Bluetooth technology is getting an update and now supports mesh networking which can be leveraged in the automation industry, sensor networks and other IoT tech such as smart home devices to help them securely communicate with one another — making our lives easier.
Bluetooth is one of the oldest and popular wireless standards and this upgrade makes its stand even stronger among its competitors.
Decluttering and going wireless seems to be the norm of the day and Bluetooth’s upgrade comes at the right time when the business of Smart Home devices is booming, with greater acceptance of the tech among the masses.
“By adding support for mesh networking, the Bluetooth member community is continuing a long history of focused innovation to help new, up-and-coming markets flourish,” said Mark Powell, Executive Director, Bluetooth SIG.
Bluetooth mesh technology ensures that a signal is transferred from the originating device to the target device immaterial of how many times it takes to send the signal, even making use of other devices on the network to transmit the signal.
So, this tech is useful if you’d want the lights in your living room to dim a bit as soon as you switch on the TV or you’d like your washroom lights to switch on or off automatically when you turn on or off your bedroom lights.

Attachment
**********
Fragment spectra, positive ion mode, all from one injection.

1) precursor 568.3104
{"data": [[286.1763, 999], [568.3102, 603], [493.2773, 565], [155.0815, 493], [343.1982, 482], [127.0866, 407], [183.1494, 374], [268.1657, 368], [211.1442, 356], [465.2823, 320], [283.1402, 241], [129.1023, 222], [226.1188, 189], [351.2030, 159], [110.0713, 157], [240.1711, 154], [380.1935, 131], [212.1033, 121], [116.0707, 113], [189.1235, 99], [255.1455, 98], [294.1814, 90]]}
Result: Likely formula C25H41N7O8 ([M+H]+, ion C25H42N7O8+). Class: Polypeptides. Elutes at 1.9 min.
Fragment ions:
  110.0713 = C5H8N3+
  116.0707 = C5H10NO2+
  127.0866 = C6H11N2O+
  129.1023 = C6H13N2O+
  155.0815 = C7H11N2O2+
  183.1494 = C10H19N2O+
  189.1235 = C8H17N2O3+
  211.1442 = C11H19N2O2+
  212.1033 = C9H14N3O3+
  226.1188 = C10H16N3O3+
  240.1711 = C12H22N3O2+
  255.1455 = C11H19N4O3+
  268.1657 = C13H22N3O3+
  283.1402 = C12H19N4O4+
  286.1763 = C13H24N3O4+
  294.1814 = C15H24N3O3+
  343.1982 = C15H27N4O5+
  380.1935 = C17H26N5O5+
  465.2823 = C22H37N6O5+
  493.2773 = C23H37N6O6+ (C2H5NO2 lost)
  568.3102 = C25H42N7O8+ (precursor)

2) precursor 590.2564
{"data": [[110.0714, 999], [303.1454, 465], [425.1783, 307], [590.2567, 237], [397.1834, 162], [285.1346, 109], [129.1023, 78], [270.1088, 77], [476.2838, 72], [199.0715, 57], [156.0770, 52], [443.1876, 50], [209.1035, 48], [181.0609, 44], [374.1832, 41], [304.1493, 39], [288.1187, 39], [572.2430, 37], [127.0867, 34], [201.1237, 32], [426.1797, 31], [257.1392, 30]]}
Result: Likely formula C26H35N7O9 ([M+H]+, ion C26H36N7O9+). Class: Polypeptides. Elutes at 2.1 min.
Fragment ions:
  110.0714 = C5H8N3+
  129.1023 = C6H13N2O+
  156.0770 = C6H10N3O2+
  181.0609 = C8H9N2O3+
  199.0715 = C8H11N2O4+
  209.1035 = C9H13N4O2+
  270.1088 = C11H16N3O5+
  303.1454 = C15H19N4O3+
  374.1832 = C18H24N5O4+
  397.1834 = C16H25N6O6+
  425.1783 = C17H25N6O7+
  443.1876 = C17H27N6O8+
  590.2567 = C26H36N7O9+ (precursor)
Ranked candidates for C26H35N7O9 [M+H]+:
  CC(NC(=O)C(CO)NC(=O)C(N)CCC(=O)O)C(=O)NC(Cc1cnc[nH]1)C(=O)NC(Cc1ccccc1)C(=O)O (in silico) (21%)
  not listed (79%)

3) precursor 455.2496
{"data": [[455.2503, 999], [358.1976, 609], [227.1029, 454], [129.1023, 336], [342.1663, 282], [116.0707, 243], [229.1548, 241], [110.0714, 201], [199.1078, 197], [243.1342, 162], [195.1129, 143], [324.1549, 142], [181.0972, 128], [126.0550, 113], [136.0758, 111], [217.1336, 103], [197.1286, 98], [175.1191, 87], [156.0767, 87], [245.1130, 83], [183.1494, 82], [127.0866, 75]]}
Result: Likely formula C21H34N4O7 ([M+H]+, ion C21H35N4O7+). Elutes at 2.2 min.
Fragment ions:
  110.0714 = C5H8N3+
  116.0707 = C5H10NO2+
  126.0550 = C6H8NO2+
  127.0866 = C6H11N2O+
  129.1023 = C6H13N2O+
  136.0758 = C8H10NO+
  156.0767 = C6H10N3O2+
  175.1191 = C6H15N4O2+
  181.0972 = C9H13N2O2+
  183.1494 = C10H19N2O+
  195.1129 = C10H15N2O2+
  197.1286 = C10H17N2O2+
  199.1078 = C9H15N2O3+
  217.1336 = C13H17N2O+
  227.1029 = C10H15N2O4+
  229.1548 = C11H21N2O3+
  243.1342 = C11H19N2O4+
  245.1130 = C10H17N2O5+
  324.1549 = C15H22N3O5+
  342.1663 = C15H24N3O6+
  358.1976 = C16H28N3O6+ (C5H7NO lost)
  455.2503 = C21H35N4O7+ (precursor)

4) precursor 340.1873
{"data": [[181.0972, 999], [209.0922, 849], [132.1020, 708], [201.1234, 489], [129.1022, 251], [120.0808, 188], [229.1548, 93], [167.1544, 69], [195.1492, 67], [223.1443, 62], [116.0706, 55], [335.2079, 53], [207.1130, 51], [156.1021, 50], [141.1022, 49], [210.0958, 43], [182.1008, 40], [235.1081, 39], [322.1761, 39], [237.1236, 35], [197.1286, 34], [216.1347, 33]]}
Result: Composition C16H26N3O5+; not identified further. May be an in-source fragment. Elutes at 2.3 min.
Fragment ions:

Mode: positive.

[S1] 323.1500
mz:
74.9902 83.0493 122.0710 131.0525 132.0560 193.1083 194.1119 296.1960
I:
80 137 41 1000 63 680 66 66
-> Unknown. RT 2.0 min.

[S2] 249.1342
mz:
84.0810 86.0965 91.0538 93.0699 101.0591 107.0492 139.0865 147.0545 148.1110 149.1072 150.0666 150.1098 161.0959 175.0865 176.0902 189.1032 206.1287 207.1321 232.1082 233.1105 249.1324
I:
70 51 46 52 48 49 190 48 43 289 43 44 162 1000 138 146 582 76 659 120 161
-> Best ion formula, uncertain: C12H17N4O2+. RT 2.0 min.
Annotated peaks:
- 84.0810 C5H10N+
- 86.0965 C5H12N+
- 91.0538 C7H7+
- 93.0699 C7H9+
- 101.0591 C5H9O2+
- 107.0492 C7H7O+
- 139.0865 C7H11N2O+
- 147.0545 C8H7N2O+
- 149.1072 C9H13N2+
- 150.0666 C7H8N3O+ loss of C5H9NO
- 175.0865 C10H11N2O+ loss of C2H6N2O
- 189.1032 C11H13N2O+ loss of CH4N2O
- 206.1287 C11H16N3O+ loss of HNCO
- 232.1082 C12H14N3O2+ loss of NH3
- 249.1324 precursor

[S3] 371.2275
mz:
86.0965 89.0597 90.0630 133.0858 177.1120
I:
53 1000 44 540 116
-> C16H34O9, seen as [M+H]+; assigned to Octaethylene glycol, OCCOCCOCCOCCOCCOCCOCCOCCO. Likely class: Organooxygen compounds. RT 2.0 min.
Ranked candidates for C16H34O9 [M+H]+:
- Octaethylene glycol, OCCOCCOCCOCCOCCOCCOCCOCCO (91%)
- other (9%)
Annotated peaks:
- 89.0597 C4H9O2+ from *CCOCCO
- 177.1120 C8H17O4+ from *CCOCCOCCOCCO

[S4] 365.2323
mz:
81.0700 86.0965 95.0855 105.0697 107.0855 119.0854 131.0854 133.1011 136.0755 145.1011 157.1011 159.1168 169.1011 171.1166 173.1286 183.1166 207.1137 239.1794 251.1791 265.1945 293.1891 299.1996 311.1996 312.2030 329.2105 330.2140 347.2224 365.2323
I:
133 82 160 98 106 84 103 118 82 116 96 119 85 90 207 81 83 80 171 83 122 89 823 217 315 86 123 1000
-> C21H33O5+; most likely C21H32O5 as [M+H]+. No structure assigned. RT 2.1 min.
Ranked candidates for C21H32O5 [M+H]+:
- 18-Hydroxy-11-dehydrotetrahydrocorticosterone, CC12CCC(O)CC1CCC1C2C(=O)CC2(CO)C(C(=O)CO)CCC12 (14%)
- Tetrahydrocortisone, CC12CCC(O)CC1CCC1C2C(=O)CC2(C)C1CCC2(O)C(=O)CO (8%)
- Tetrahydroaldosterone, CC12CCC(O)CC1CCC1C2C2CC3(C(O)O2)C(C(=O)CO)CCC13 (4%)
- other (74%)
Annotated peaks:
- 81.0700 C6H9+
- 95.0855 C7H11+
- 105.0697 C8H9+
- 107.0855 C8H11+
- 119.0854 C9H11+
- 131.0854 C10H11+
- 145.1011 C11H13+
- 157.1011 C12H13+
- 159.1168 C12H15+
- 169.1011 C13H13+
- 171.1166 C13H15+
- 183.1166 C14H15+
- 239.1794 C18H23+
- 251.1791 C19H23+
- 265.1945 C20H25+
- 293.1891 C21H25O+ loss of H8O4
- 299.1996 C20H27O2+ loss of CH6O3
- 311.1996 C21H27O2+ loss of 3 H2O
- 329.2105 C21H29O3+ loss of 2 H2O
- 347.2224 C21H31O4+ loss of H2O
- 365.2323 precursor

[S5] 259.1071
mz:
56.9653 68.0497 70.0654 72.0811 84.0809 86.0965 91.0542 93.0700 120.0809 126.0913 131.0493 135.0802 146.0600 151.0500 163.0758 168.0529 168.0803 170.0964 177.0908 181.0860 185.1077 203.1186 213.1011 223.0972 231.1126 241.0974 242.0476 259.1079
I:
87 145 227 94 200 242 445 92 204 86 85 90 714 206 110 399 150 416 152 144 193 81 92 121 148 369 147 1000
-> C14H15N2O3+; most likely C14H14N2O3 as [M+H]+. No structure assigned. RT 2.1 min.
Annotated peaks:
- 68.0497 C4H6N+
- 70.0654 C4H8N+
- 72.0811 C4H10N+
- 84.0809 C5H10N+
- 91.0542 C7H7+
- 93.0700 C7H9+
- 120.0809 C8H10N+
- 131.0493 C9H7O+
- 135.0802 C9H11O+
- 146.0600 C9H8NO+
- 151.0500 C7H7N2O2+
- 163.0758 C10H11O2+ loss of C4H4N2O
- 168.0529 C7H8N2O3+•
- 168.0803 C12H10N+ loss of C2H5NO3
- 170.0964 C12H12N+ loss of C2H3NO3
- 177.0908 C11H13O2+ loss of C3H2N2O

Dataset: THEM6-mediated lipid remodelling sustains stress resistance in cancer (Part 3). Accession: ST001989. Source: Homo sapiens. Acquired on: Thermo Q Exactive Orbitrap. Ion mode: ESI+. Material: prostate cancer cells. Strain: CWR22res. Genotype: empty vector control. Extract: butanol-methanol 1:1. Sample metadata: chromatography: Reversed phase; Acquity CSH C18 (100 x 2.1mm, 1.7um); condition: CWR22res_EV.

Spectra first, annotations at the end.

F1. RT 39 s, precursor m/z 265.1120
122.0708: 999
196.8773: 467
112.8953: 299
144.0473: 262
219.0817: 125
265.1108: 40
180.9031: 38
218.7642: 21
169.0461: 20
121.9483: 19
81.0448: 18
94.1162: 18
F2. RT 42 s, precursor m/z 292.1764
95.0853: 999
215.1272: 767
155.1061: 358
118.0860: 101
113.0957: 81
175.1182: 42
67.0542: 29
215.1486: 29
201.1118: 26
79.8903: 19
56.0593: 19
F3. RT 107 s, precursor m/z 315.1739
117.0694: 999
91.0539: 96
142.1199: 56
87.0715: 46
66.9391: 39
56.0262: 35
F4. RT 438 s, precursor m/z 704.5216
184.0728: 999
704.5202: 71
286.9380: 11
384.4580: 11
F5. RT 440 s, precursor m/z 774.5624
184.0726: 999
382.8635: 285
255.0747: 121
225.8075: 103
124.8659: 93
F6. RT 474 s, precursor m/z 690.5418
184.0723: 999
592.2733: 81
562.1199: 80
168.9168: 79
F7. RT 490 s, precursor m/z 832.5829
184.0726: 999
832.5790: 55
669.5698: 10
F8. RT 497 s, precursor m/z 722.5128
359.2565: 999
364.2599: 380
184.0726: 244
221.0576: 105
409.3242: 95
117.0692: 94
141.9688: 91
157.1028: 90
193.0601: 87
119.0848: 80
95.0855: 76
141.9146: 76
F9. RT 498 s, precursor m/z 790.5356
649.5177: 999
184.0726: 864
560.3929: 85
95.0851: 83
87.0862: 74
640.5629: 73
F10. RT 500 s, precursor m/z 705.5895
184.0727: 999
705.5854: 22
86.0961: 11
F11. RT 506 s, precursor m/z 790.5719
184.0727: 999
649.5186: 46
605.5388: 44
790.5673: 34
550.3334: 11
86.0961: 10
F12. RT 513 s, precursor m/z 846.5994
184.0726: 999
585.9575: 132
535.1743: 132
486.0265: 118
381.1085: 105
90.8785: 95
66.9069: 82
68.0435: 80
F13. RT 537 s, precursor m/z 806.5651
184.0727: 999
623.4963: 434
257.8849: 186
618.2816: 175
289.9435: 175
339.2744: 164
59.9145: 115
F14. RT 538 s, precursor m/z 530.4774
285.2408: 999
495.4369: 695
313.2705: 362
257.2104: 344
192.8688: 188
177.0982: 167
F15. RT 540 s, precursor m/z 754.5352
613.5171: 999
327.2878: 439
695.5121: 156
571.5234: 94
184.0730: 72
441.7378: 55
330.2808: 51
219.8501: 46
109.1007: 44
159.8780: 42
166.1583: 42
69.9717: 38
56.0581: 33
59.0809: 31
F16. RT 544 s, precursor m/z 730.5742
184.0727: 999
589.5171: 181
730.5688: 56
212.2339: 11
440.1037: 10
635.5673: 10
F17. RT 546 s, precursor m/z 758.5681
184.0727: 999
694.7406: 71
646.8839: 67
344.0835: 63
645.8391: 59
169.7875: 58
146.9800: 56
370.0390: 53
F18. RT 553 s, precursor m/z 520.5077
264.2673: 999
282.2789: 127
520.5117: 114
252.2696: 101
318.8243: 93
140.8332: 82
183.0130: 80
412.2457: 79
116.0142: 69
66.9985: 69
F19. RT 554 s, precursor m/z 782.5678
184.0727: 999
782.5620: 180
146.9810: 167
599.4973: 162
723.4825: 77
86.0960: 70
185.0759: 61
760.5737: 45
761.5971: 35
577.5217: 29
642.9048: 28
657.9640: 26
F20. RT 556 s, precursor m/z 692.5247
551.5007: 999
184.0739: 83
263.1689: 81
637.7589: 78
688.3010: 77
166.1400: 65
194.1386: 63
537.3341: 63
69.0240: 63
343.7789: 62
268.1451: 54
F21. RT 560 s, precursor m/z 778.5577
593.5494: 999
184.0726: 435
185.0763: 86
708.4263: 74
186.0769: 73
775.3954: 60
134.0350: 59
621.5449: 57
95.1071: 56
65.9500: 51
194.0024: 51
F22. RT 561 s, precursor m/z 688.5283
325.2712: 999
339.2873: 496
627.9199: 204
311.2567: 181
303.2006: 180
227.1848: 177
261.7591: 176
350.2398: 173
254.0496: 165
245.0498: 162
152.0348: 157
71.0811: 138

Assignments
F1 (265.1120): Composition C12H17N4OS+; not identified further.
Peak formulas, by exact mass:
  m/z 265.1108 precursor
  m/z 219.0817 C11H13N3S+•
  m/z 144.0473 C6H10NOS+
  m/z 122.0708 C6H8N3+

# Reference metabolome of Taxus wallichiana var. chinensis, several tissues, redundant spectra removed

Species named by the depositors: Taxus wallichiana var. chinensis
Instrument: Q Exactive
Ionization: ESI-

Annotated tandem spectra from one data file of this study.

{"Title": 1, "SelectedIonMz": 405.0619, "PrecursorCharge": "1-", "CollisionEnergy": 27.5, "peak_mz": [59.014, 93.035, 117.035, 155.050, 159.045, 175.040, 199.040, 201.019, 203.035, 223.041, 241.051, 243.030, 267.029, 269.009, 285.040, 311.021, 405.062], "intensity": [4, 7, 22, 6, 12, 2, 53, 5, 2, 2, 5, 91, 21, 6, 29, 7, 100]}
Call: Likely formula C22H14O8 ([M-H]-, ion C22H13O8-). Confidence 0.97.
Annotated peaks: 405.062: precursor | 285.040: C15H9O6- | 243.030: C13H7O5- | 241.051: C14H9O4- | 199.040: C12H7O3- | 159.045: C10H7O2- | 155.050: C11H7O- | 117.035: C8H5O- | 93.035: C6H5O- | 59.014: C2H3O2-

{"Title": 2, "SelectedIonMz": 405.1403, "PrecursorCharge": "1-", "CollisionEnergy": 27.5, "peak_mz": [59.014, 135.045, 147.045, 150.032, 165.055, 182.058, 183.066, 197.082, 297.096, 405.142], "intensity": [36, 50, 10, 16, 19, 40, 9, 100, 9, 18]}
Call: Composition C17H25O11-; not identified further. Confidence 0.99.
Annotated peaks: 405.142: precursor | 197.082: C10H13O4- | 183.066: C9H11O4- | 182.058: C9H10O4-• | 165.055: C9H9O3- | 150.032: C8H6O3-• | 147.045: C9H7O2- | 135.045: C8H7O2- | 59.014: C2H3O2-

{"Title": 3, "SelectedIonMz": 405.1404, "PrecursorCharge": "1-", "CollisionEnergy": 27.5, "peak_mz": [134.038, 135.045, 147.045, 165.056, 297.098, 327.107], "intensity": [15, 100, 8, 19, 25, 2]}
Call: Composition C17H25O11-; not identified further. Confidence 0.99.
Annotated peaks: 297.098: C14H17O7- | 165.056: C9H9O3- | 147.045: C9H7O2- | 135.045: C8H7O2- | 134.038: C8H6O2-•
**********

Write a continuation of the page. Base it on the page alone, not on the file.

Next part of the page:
“In the same way the connected device market experienced rapid growth after the introduction of Bluetooth Low Energy, we believe Bluetooth mesh networking can play a vital role in helping early stage markets, such as building automation and wireless sensor networks, experience more rapid growth,” he added.
The mesh tech integrated into Bluetooth will ensure that IoT devices interact seamlessly with one another.
Though, it’s possible that a lot of devices running the aforementioned Bluetooth versions won’t support Bluetooth mesh tech since it requires a software update on part of the device manufacturers and the uncertainty of them pushing an update is no secret.
“The addition of mesh to the Bluetooth standard will open up significant opportunities for richer experiences in smart homes and building automation, enabling fresh waves of innovation across a range of IoT applications. Low=power connectivity is essential to bringing the next generation secure IoT devices to life,” said Bob Morris, VP of Marketing, Wireless Business Unit, ARM.
Mesh networking also consumes low power and doesn’t require the devices to be actively sending signals, rather it can relay signals once in a while to check for updates.
Although Bluetooth is a known name in the wireless standards, there have been questions about its reliability and only time and a widespread acceptance of the mesh technology in IoT devices will tell if Bluetooth mesh means the end of other wireless standards.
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